It has been reported that recently investigated Moon rocks have exposed the first actual evidence of an ancient collision that created Earth’s personal satellite, strengthening a long-held science belief. The rocks were collected by astronauts who were on NASA’s Apollo missions but new-fangled scanning electron microscopes now allow researchers to detect chemical traces of a planet believed to be about the size of Mars which was thought to have smashed against Earth about 4.5 billion years ago.
When the prehistoric planet, known as Theia, crashed into the Earth, it sent debris out in space. It is believed that the Moon came to be formed from all that rubble. Planetary scientists first came up with this idea in the aftermath of the July 20, 1969, Apollo moon landing, offering an account for why the world has such a gigantic Moon.
Dr. Daniel Herwartz, who works at the Georg-August-Universitat Gottingen in Germany, and his group reported the findings about Theia in the most recent edition of the journal Science. The doctor stated that if the Moon formed mostly from the remains of Theia, as foretold by the majority of arithmetical models, the Earth and Moon should be different.
Previous examinations of Moon rocks had never been meticulous enough to disclose any kind of difference in the lunar make-up between them and rocks which came from Earth. However Dr. Herwartz and his colleagues were able to find a slight but important difference. There were around 12 parts per million more of a heftier type of oxygen atom located within the Moon rocks, and that served to prove as a thumbprint for Theia.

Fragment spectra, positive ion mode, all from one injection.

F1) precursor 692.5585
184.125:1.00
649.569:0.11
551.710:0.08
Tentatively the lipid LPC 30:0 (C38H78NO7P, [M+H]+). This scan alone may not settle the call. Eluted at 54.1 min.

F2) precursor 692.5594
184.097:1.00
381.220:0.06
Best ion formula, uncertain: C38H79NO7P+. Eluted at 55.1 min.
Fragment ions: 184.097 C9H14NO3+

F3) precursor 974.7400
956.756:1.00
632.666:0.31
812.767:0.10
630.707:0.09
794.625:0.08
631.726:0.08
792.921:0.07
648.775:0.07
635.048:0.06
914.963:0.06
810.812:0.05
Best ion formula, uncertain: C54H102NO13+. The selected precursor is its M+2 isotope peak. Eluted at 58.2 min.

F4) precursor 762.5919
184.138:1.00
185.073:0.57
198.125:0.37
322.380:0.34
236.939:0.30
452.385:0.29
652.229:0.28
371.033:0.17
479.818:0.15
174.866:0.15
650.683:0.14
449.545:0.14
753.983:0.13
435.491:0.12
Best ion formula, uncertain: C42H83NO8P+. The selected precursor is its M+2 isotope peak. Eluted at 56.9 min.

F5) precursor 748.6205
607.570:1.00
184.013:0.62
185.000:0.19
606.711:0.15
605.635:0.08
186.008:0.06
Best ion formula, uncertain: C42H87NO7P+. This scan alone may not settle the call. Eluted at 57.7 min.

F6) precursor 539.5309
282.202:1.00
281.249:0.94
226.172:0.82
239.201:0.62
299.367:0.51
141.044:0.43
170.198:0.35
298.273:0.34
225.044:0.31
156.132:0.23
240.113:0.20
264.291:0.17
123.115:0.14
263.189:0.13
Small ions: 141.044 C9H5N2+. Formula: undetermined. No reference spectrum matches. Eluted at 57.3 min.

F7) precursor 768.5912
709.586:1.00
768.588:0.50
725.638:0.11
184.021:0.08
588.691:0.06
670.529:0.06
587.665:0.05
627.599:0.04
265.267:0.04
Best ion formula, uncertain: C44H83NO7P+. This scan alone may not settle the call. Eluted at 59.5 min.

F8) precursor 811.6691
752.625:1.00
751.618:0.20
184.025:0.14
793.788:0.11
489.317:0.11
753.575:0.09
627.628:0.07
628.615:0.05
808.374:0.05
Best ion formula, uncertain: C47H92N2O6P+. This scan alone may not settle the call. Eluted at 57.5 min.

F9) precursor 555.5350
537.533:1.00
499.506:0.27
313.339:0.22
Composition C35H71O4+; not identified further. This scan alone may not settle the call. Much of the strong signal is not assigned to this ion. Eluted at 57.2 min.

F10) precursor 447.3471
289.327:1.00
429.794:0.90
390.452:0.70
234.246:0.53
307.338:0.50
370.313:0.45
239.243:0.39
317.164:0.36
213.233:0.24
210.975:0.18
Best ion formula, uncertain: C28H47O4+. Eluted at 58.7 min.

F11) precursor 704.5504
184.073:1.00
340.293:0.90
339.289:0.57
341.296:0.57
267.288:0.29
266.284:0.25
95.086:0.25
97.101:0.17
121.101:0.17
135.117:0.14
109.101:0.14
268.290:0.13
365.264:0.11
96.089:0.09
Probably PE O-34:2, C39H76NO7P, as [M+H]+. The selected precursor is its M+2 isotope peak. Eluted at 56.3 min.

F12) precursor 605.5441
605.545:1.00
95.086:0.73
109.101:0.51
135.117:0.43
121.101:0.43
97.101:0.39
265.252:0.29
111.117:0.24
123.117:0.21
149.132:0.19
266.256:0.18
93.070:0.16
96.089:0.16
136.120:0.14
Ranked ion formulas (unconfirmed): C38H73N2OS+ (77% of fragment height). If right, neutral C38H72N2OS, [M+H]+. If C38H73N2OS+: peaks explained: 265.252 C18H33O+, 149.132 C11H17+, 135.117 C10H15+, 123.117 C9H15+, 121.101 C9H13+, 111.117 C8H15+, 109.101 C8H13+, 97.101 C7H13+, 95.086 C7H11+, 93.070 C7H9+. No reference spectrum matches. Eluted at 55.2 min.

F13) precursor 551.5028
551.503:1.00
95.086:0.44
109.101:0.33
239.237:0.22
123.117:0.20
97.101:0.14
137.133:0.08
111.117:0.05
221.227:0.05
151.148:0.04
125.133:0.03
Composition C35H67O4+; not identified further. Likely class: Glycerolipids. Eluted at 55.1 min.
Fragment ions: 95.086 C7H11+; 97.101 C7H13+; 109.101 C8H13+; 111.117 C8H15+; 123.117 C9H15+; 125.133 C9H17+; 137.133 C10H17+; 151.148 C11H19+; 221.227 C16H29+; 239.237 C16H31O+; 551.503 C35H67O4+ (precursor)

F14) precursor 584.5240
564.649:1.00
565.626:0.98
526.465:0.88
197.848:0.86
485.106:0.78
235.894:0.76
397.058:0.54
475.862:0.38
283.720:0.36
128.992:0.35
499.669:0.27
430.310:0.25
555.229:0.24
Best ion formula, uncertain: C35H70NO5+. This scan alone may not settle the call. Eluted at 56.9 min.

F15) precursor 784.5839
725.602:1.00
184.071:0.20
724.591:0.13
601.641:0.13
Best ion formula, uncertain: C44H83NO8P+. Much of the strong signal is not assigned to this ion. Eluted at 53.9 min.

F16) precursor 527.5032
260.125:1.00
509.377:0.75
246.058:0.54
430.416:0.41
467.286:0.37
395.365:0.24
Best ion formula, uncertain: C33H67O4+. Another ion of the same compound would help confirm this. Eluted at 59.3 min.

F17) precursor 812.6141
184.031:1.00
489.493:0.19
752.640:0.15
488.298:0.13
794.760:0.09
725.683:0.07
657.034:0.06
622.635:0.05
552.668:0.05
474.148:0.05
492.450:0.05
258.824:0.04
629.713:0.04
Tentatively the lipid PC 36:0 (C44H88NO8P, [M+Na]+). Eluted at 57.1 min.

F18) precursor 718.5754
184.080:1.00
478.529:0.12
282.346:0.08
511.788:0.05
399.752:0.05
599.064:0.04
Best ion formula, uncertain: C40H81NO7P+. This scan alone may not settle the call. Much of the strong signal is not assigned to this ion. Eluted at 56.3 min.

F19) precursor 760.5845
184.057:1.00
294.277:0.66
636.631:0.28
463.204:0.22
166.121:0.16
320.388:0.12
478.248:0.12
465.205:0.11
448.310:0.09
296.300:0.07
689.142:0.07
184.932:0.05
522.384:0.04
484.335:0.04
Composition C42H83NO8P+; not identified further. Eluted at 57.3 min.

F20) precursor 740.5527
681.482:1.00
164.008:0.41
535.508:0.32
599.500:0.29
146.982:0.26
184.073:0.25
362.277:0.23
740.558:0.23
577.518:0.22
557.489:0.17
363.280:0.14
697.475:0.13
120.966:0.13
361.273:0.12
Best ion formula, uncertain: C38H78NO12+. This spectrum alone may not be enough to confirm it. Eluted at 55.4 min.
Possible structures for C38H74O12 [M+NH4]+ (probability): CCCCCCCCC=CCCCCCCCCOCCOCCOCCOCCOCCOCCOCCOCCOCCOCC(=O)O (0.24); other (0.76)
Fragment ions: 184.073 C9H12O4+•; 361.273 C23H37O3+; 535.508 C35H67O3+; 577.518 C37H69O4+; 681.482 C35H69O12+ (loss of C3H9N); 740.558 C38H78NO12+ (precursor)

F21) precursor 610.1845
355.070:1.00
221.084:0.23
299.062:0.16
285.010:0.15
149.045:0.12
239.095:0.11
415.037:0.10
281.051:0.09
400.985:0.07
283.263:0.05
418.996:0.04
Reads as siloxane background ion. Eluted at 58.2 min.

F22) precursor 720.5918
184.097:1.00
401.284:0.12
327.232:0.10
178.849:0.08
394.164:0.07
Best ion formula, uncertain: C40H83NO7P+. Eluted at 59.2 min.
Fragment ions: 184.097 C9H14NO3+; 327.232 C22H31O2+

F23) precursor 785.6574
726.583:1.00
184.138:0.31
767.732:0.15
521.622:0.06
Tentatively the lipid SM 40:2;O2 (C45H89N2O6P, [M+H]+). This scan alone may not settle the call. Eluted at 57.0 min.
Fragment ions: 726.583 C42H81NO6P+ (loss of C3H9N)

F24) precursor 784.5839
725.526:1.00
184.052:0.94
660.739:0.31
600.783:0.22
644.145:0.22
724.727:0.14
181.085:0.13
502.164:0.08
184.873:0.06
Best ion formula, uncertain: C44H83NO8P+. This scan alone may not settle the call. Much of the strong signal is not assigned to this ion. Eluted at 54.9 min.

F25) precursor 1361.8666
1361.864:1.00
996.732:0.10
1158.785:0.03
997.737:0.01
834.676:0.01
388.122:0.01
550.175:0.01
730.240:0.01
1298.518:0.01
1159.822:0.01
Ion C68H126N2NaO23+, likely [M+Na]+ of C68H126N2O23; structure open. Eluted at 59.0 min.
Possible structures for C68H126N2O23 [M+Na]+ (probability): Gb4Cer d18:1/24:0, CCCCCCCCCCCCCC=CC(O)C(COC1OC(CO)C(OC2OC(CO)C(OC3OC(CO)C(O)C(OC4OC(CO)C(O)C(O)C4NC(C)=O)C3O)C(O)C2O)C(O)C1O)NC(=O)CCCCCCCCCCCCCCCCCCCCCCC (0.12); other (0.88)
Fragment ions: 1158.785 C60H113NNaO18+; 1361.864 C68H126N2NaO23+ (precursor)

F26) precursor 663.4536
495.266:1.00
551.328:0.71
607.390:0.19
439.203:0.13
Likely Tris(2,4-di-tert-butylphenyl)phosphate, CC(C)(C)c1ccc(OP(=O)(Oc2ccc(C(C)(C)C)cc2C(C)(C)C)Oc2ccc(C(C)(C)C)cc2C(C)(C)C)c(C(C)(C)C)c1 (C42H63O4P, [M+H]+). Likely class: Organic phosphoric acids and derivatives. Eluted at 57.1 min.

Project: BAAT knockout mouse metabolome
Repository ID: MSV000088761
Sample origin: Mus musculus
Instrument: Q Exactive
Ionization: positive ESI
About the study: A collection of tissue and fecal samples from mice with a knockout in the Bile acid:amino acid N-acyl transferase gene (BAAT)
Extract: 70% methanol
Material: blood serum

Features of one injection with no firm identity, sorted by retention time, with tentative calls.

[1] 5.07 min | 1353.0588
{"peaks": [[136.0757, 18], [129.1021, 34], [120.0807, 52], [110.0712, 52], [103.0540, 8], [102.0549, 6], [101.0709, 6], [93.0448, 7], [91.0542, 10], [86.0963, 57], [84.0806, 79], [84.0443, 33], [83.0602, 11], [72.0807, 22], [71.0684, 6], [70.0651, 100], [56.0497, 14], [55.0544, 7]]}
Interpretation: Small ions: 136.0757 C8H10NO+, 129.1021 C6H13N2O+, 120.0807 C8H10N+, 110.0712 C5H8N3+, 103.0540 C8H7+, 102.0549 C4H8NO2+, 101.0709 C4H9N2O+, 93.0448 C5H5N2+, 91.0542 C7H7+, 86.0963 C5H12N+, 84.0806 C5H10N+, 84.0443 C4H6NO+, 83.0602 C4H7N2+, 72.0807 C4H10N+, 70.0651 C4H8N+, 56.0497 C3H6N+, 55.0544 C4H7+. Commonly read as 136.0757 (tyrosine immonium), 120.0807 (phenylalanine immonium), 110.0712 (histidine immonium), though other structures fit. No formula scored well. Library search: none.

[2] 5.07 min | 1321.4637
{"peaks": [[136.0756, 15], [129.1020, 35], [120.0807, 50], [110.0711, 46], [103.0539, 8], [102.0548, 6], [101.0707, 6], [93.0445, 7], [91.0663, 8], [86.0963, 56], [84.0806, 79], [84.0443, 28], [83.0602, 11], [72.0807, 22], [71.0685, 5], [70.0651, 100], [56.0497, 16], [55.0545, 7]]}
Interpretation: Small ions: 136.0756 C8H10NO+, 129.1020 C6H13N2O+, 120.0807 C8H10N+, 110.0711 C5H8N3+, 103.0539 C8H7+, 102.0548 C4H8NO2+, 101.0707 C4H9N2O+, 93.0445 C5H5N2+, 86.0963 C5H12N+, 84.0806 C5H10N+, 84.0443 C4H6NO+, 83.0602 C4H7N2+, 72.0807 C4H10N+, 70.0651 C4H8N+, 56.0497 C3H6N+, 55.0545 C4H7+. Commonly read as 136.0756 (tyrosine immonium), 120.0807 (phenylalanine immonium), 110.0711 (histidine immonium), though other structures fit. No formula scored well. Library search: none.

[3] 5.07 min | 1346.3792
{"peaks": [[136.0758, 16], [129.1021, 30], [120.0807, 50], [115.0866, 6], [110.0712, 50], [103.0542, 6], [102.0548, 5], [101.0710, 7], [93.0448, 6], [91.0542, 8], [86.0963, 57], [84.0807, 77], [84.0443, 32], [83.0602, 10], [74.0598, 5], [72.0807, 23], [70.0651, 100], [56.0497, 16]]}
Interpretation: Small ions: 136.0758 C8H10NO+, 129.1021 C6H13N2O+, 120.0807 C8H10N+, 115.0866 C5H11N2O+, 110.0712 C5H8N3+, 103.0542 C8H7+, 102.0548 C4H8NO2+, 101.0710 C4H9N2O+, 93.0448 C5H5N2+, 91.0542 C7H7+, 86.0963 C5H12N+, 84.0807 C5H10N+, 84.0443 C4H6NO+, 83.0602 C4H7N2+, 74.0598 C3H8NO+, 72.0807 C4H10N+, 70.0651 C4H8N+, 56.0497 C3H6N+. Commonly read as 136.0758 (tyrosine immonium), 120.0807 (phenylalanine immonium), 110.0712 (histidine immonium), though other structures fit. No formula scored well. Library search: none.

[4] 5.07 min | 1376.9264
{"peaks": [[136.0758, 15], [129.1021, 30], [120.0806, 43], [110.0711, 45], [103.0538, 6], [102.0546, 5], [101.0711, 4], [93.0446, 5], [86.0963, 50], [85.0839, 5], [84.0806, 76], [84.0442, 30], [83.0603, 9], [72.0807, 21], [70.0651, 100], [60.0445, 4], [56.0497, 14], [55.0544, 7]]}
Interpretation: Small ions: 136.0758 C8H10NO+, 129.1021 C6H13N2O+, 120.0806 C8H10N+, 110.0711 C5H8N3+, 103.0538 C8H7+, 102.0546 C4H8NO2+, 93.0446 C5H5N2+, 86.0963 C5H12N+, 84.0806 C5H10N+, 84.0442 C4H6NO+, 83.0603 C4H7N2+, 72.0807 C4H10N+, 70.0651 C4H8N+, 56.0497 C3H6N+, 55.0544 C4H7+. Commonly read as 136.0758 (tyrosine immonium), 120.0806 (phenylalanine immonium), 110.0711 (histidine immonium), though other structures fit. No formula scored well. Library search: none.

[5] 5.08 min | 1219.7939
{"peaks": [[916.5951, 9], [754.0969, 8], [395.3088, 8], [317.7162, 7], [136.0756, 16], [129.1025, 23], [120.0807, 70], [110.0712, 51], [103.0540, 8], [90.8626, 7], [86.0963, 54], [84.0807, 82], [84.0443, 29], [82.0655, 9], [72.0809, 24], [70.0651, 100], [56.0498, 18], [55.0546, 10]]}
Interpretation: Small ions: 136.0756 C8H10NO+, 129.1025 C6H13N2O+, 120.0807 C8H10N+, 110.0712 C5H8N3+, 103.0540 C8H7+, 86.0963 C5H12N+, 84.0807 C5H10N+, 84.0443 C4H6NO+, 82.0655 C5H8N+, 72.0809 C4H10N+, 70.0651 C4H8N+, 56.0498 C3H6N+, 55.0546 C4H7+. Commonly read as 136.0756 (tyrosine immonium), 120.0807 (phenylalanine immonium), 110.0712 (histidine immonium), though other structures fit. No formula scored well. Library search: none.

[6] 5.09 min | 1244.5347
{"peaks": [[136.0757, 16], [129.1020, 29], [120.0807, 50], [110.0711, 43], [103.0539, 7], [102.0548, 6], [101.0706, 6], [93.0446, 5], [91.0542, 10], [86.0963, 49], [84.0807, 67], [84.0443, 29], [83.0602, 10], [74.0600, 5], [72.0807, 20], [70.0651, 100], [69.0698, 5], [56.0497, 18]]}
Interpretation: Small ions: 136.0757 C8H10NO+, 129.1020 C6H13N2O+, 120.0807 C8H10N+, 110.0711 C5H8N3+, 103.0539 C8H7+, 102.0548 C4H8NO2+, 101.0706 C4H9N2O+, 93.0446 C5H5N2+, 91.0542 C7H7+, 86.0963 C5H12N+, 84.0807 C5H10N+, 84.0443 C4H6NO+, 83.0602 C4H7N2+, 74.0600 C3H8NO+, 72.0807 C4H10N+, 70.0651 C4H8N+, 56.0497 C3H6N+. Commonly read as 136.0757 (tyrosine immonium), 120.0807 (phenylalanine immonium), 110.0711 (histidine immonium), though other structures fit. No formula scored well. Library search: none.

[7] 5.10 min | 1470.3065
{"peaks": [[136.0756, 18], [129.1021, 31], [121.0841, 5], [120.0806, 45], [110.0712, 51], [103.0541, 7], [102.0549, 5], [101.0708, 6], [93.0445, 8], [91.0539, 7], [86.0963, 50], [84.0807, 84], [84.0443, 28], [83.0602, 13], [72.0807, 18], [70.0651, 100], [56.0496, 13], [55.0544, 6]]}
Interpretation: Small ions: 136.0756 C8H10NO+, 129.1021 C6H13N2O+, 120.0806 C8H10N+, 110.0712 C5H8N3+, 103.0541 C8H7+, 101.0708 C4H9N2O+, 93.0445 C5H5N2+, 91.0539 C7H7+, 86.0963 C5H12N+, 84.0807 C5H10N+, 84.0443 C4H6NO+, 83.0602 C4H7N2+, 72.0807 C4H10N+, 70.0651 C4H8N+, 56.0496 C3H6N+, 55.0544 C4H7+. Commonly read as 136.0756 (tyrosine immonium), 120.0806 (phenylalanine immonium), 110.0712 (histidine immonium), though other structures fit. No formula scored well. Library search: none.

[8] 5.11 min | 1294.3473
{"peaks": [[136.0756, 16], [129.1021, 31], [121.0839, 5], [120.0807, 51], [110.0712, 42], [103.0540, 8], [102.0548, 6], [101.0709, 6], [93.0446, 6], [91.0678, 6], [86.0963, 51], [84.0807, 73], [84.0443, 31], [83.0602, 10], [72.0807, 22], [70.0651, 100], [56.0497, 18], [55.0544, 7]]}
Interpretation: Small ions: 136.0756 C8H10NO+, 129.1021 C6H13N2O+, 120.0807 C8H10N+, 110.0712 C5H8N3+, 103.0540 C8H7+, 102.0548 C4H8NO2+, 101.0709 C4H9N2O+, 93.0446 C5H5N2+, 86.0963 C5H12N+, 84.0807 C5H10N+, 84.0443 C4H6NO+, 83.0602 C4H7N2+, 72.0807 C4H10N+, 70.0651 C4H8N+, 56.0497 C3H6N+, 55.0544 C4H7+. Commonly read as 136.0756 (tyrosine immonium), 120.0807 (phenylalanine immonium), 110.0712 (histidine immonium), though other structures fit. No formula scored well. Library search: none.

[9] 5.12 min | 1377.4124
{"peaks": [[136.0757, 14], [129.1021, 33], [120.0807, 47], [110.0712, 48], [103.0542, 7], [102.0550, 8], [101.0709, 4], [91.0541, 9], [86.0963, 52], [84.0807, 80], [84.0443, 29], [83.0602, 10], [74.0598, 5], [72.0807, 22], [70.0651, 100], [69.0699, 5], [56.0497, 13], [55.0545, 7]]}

Dr. Herwartz explained that the solar system at that time was basically a shooting gallery. All of the planets whirled around inside a disk of dusty material spinning around the new sun and even sporadically smacked into one other. The scientist added that he believed the young Earth and Theia both formed in the same area of the proto-planetary disk, and probably were made from the same sort of material. The Moon is most likely made up of 30 to 50 percent of Theia. However if the rogue planet was predominantly enhanced with the denser kind of oxygen, an isotope known as oxygen-17, then it may just make up less than 30 percent of the Moon.
There is another alternative but it is considered extremely unlikely. It states that the Earth and Theia could have been chemically duplicates but that the Earth was later struck by an asteroid or comet which had a lot of water on it. Those early oceans would have then readjusted Earth’s oxygen make-up. Dr. Herwartz stated that the theory was possible but not likely. However if that had been the case, the material which was added to the Earth after the Moon’s creation) had to have been extremely unusual. Meteorites that have just such a mysterious arrangement must also have been extremely rich in water to cause such a make-up.
Moon rocks that have recently been examined have possibly shown the first actual evidence of an ancient collision that created Earth’s personal satellite, therefore strengthening a long-held science belief. The rocks were collected by astronauts who were on NASA’s Apollo missions but novel scanning electron microscopes have let science researchers detect chemical traces of a planet believed to be about the size of Mars which is thought to have smashed against Earth about 4.5 billion years ago and then created the Moon.
By Kimberly Ruble
National Geographic News